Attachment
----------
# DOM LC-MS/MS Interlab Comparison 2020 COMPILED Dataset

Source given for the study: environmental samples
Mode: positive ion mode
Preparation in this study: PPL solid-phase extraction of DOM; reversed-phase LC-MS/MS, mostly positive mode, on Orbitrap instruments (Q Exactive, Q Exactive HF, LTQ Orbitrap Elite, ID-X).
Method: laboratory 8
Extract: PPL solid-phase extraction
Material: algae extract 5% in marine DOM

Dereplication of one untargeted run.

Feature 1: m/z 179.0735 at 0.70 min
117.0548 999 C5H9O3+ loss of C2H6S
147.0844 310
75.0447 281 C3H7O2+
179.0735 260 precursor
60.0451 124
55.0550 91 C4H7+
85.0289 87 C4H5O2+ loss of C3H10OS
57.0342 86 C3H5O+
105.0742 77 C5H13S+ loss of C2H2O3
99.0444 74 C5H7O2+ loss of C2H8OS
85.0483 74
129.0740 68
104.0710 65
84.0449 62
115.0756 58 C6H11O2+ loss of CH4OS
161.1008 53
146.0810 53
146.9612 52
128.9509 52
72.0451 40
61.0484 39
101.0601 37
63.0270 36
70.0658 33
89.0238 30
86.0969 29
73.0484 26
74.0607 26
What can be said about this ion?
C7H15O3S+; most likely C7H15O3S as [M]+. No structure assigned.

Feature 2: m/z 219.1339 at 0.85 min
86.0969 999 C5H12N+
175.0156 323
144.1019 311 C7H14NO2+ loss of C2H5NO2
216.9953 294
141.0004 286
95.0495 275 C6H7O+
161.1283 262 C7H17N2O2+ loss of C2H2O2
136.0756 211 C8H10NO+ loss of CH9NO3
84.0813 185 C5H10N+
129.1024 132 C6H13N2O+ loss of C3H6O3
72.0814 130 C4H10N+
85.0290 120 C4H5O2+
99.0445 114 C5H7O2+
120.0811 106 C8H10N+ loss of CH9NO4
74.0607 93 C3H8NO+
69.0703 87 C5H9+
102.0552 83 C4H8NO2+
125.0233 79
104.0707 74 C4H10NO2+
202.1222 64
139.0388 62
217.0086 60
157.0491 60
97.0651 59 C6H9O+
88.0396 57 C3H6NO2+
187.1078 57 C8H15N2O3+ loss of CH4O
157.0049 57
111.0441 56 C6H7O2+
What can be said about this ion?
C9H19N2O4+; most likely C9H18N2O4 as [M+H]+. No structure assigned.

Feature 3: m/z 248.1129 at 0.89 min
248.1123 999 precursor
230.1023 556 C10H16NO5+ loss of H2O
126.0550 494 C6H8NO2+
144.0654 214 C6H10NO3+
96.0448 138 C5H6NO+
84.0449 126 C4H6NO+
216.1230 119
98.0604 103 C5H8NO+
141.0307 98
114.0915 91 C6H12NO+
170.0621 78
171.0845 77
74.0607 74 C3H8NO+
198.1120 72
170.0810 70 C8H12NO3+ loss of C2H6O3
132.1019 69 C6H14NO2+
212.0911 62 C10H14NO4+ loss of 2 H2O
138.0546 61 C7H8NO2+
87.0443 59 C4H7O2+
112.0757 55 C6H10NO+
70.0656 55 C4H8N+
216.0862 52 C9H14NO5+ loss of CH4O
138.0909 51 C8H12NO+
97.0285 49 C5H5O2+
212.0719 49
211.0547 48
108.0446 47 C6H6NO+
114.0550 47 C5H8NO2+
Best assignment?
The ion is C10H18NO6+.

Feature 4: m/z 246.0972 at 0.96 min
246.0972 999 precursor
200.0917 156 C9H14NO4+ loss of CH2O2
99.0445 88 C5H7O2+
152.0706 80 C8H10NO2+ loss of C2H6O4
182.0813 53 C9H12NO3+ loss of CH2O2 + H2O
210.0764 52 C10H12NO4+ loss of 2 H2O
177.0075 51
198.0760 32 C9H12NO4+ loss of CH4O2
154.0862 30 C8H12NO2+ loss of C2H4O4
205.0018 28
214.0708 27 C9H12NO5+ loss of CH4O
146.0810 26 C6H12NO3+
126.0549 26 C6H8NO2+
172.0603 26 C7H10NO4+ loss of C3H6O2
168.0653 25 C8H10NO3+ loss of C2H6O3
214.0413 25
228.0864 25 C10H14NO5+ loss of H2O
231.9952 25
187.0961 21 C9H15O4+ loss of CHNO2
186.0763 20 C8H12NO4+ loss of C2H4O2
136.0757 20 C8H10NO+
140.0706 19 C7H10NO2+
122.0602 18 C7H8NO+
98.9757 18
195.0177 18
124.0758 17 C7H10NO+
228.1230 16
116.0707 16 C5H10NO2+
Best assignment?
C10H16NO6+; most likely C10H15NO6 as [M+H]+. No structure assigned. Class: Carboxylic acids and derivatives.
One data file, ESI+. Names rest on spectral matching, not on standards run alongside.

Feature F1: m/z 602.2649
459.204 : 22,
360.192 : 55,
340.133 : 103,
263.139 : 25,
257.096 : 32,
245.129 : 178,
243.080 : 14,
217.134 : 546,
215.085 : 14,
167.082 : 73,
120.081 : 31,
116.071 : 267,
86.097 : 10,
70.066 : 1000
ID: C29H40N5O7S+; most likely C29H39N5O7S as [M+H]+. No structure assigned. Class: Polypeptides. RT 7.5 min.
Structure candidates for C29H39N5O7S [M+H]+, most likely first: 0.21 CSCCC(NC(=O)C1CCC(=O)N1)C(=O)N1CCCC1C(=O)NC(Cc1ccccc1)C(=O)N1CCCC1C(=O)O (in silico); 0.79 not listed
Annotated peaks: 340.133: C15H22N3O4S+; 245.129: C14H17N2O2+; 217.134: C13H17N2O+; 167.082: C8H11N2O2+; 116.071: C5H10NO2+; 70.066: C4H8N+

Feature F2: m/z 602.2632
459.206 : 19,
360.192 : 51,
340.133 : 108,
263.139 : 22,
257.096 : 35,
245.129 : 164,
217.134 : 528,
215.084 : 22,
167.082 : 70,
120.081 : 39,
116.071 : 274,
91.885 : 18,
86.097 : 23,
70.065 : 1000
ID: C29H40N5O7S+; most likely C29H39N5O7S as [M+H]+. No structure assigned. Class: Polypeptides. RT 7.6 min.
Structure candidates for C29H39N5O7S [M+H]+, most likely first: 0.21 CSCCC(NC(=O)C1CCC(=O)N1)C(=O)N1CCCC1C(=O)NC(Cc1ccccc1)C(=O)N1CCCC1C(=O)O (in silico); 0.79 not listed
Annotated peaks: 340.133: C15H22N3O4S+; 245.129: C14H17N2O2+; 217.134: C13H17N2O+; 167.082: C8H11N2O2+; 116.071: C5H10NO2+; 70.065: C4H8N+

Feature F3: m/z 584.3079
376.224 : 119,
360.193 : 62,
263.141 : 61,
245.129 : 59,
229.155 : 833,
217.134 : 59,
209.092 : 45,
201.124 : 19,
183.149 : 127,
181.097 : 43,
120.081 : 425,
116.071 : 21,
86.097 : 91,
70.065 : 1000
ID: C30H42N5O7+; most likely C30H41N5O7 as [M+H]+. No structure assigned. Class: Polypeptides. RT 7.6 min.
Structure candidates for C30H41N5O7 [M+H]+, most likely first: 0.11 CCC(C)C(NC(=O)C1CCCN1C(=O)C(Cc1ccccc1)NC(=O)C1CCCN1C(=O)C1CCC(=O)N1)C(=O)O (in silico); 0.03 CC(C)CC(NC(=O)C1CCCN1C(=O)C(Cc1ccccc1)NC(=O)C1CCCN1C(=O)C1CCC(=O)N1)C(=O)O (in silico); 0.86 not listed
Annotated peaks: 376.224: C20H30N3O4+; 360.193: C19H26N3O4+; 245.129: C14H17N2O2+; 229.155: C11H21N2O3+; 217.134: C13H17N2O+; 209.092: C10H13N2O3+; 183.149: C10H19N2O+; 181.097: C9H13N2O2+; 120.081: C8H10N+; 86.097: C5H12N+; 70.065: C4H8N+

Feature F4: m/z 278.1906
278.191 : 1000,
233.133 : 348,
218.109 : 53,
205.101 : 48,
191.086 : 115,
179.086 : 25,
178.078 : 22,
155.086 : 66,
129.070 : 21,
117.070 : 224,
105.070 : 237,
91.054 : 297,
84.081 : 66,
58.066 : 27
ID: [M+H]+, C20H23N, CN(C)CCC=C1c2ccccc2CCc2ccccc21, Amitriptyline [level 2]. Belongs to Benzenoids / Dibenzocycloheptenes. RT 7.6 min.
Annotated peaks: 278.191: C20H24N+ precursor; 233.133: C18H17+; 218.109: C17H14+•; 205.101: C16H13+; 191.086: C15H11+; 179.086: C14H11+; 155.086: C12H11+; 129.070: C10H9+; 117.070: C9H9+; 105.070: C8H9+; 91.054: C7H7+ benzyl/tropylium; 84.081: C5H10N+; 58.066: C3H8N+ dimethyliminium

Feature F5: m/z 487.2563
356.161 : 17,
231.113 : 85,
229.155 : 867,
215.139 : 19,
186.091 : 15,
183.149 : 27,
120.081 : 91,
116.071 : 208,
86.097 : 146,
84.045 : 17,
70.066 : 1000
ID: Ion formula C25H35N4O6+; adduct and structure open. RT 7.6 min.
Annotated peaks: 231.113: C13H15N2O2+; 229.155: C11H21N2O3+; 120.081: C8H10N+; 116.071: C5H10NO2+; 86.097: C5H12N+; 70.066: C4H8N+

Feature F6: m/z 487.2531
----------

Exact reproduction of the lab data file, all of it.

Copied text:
# DOM LC-MS/MS Interlab Comparison 2020 COMPILED Dataset

Source given for the study: environmental samples
Mode: positive ion mode
Preparation in this study: PPL solid-phase extraction of DOM; reversed-phase LC-MS/MS, mostly positive mode, on Orbitrap instruments (Q Exactive, Q Exactive HF, LTQ Orbitrap Elite, ID-X).
Method: laboratory 8
Extract: PPL solid-phase extraction
Material: algae extract 5% in marine DOM

Dereplication of one untargeted run.

Feature 1: m/z 179.0735 at 0.70 min
117.0548 999 C5H9O3+ loss of C2H6S
147.0844 310
75.0447 281 C3H7O2+
179.0735 260 precursor
60.0451 124
55.0550 91 C4H7+
85.0289 87 C4H5O2+ loss of C3H10OS
57.0342 86 C3H5O+
105.0742 77 C5H13S+ loss of C2H2O3
99.0444 74 C5H7O2+ loss of C2H8OS
85.0483 74
129.0740 68
104.0710 65
84.0449 62
115.0756 58 C6H11O2+ loss of CH4OS
161.1008 53
146.0810 53
146.9612 52
128.9509 52
72.0451 40
61.0484 39
101.0601 37
63.0270 36
70.0658 33
89.0238 30
86.0969 29
73.0484 26
74.0607 26
What can be said about this ion?
C7H15O3S+; most likely C7H15O3S as [M]+. No structure assigned.

Feature 2: m/z 219.1339 at 0.85 min
86.0969 999 C5H12N+
175.0156 323
144.1019 311 C7H14NO2+ loss of C2H5NO2
216.9953 294
141.0004 286
95.0495 275 C6H7O+
161.1283 262 C7H17N2O2+ loss of C2H2O2
136.0756 211 C8H10NO+ loss of CH9NO3
84.0813 185 C5H10N+
129.1024 132 C6H13N2O+ loss of C3H6O3
72.0814 130 C4H10N+
85.0290 120 C4H5O2+
99.0445 114 C5H7O2+
120.0811 106 C8H10N+ loss of CH9NO4
74.0607 93 C3H8NO+
69.0703 87 C5H9+
102.0552 83 C4H8NO2+
125.0233 79
104.0707 74 C4H10NO2+
202.1222 64
139.0388 62
217.0086 60
157.0491 60
97.0651 59 C6H9O+
88.0396 57 C3H6NO2+
187.1078 57 C8H15N2O3+ loss of CH4O
157.0049 57
111.0441 56 C6H7O2+
What can be said about this ion?
C9H19N2O4+; most likely C9H18N2O4 as [M+H]+. No structure assigned.

Feature 3: m/z 248.1129 at 0.89 min
248.1123 999 precursor
230.1023 556 C10H16NO5+ loss of H2O
126.0550 494 C6H8NO2+
144.0654 214 C6H10NO3+
96.0448 138 C5H6NO+
84.0449 126 C4H6NO+
216.1230 119
98.0604 103 C5H8NO+
141.0307 98
114.0915 91 C6H12NO+
170.0621 78
171.0845 77
74.0607 74 C3H8NO+
198.1120 72
170.0810 70 C8H12NO3+ loss of C2H6O3
132.1019 69 C6H14NO2+
212.0911 62 C10H14NO4+ loss of 2 H2O
138.0546 61 C7H8NO2+
87.0443 59 C4H7O2+
112.0757 55 C6H10NO+
70.0656 55 C4H8N+
216.0862 52 C9H14NO5+ loss of CH4O
138.0909 51 C8H12NO+
97.0285 49 C5H5O2+
212.0719 49
211.0547 48
108.0446 47 C6H6NO+
114.0550 47 C5H8NO2+
Best assignment?
The ion is C10H18NO6+.

Feature 4: m/z 246.0972 at 0.96 min
246.0972 999 precursor
200.0917 156 C9H14NO4+ loss of CH2O2
99.0445 88 C5H7O2+
152.0706 80 C8H10NO2+ loss of C2H6O4
182.0813 53 C9H12NO3+ loss of CH2O2 + H2O
210.0764 52 C10H12NO4+ loss of 2 H2O
177.0075 51
198.0760 32 C9H12NO4+ loss of CH4O2
154.0862 30 C8H12NO2+ loss of C2H4O4
205.0018 28
214.0708 27 C9H12NO5+ loss of CH4O
146.0810 26 C6H12NO3+
126.0549 26 C6H8NO2+
172.0603 26 C7H10NO4+ loss of C3H6O2
168.0653 25 C8H10NO3+ loss of C2H6O3
214.0413 25
228.0864 25 C10H14NO5+ loss of H2O
231.9952 25
187.0961 21 C9H15O4+ loss of CHNO2
186.0763 20 C8H12NO4+ loss of C2H4O2
136.0757 20 C8H10NO+
140.0706 19 C7H10NO2+
122.0602 18 C7H8NO+
98.9757 18
195.0177 18
124.0758 17 C7H10NO+
228.1230 16
116.0707 16 C5H10NO2+
Best assignment?
C10H16NO6+; most likely C10H15NO6 as [M+H]+. No structure assigned. Class: Carboxylic acids and derivatives.
One data file, ESI+. Names rest on spectral matching, not on standards run alongside.

Feature F1: m/z 602.2649
459.204 : 22,
360.192 : 55,
340.133 : 103,
263.139 : 25,
257.096 : 32,
245.129 : 178,
243.080 : 14,
217.134 : 546,
215.085 : 14,
167.082 : 73,
120.081 : 31,
116.071 : 267,
86.097 : 10,
70.066 : 1000
ID: C29H40N5O7S+; most likely C29H39N5O7S as [M+H]+. No structure assigned. Class: Polypeptides. RT 7.5 min.
Structure candidates for C29H39N5O7S [M+H]+, most likely first: 0.21 CSCCC(NC(=O)C1CCC(=O)N1)C(=O)N1CCCC1C(=O)NC(Cc1ccccc1)C(=O)N1CCCC1C(=O)O (in silico); 0.79 not listed
Annotated peaks: 340.133: C15H22N3O4S+; 245.129: C14H17N2O2+; 217.134: C13H17N2O+; 167.082: C8H11N2O2+; 116.071: C5H10NO2+; 70.066: C4H8N+

Feature F2: m/z 602.2632
459.206 : 19,
360.192 : 51,
340.133 : 108,
263.139 : 22,
257.096 : 35,
245.129 : 164,
217.134 : 528,
215.084 : 22,
167.082 : 70,
120.081 : 39,
116.071 : 274,
91.885 : 18,
86.097 : 23,
70.065 : 1000
ID: C29H40N5O7S+; most likely C29H39N5O7S as [M+H]+. No structure assigned. Class: Polypeptides. RT 7.6 min.
Structure candidates for C29H39N5O7S [M+H]+, most likely first: 0.21 CSCCC(NC(=O)C1CCC(=O)N1)C(=O)N1CCCC1C(=O)NC(Cc1ccccc1)C(=O)N1CCCC1C(=O)O (in silico); 0.79 not listed
Annotated peaks: 340.133: C15H22N3O4S+; 245.129: C14H17N2O2+; 217.134: C13H17N2O+; 167.082: C8H11N2O2+; 116.071: C5H10NO2+; 70.065: C4H8N+

Feature F3: m/z 584.3079
376.224 : 119,
360.193 : 62,
263.141 : 61,
245.129 : 59,
229.155 : 833,
217.134 : 59,
209.092 : 45,
201.124 : 19,
183.149 : 127,
181.097 : 43,
120.081 : 425,
116.071 : 21,
86.097 : 91,
70.065 : 1000
ID: C30H42N5O7+; most likely C30H41N5O7 as [M+H]+. No structure assigned. Class: Polypeptides. RT 7.6 min.
Structure candidates for C30H41N5O7 [M+H]+, most likely first: 0.11 CCC(C)C(NC(=O)C1CCCN1C(=O)C(Cc1ccccc1)NC(=O)C1CCCN1C(=O)C1CCC(=O)N1)C(=O)O (in silico); 0.03 CC(C)CC(NC(=O)C1CCCN1C(=O)C(Cc1ccccc1)NC(=O)C1CCCN1C(=O)C1CCC(=O)N1)C(=O)O (in silico); 0.86 not listed
Annotated peaks: 376.224: C20H30N3O4+; 360.193: C19H26N3O4+; 245.129: C14H17N2O2+; 229.155: C11H21N2O3+; 217.134: C13H17N2O+; 209.092: C10H13N2O3+; 183.149: C10H19N2O+; 181.097: C9H13N2O2+; 120.081: C8H10N+; 86.097: C5H12N+; 70.065: C4H8N+

Feature F4: m/z 278.1906
278.191 : 1000,
233.133 : 348,
218.109 : 53,
205.101 : 48,
191.086 : 115,
179.086 : 25,
178.078 : 22,
155.086 : 66,
129.070 : 21,
117.070 : 224,
105.070 : 237,
91.054 : 297,
84.081 : 66,
58.066 : 27
ID: [M+H]+, C20H23N, CN(C)CCC=C1c2ccccc2CCc2ccccc21, Amitriptyline [level 2]. Belongs to Benzenoids / Dibenzocycloheptenes. RT 7.6 min.
Annotated peaks: 278.191: C20H24N+ precursor; 233.133: C18H17+; 218.109: C17H14+•; 205.101: C16H13+; 191.086: C15H11+; 179.086: C14H11+; 155.086: C12H11+; 129.070: C10H9+; 117.070: C9H9+; 105.070: C8H9+; 91.054: C7H7+ benzyl/tropylium; 84.081: C5H10N+; 58.066: C3H8N+ dimethyliminium

Feature F5: m/z 487.2563
356.161 : 17,
231.113 : 85,
229.155 : 867,
215.139 : 19,
186.091 : 15,
183.149 : 27,
120.081 : 91,
116.071 : 208,
86.097 : 146,
84.045 : 17,
70.066 : 1000
ID: Ion formula C25H35N4O6+; adduct and structure open. RT 7.6 min.
Annotated peaks: 231.113: C13H15N2O2+; 229.155: C11H21N2O3+; 120.081: C8H10N+; 116.071: C5H10NO2+; 86.097: C5H12N+; 70.066: C4H8N+

Feature F6: m/z 487.2531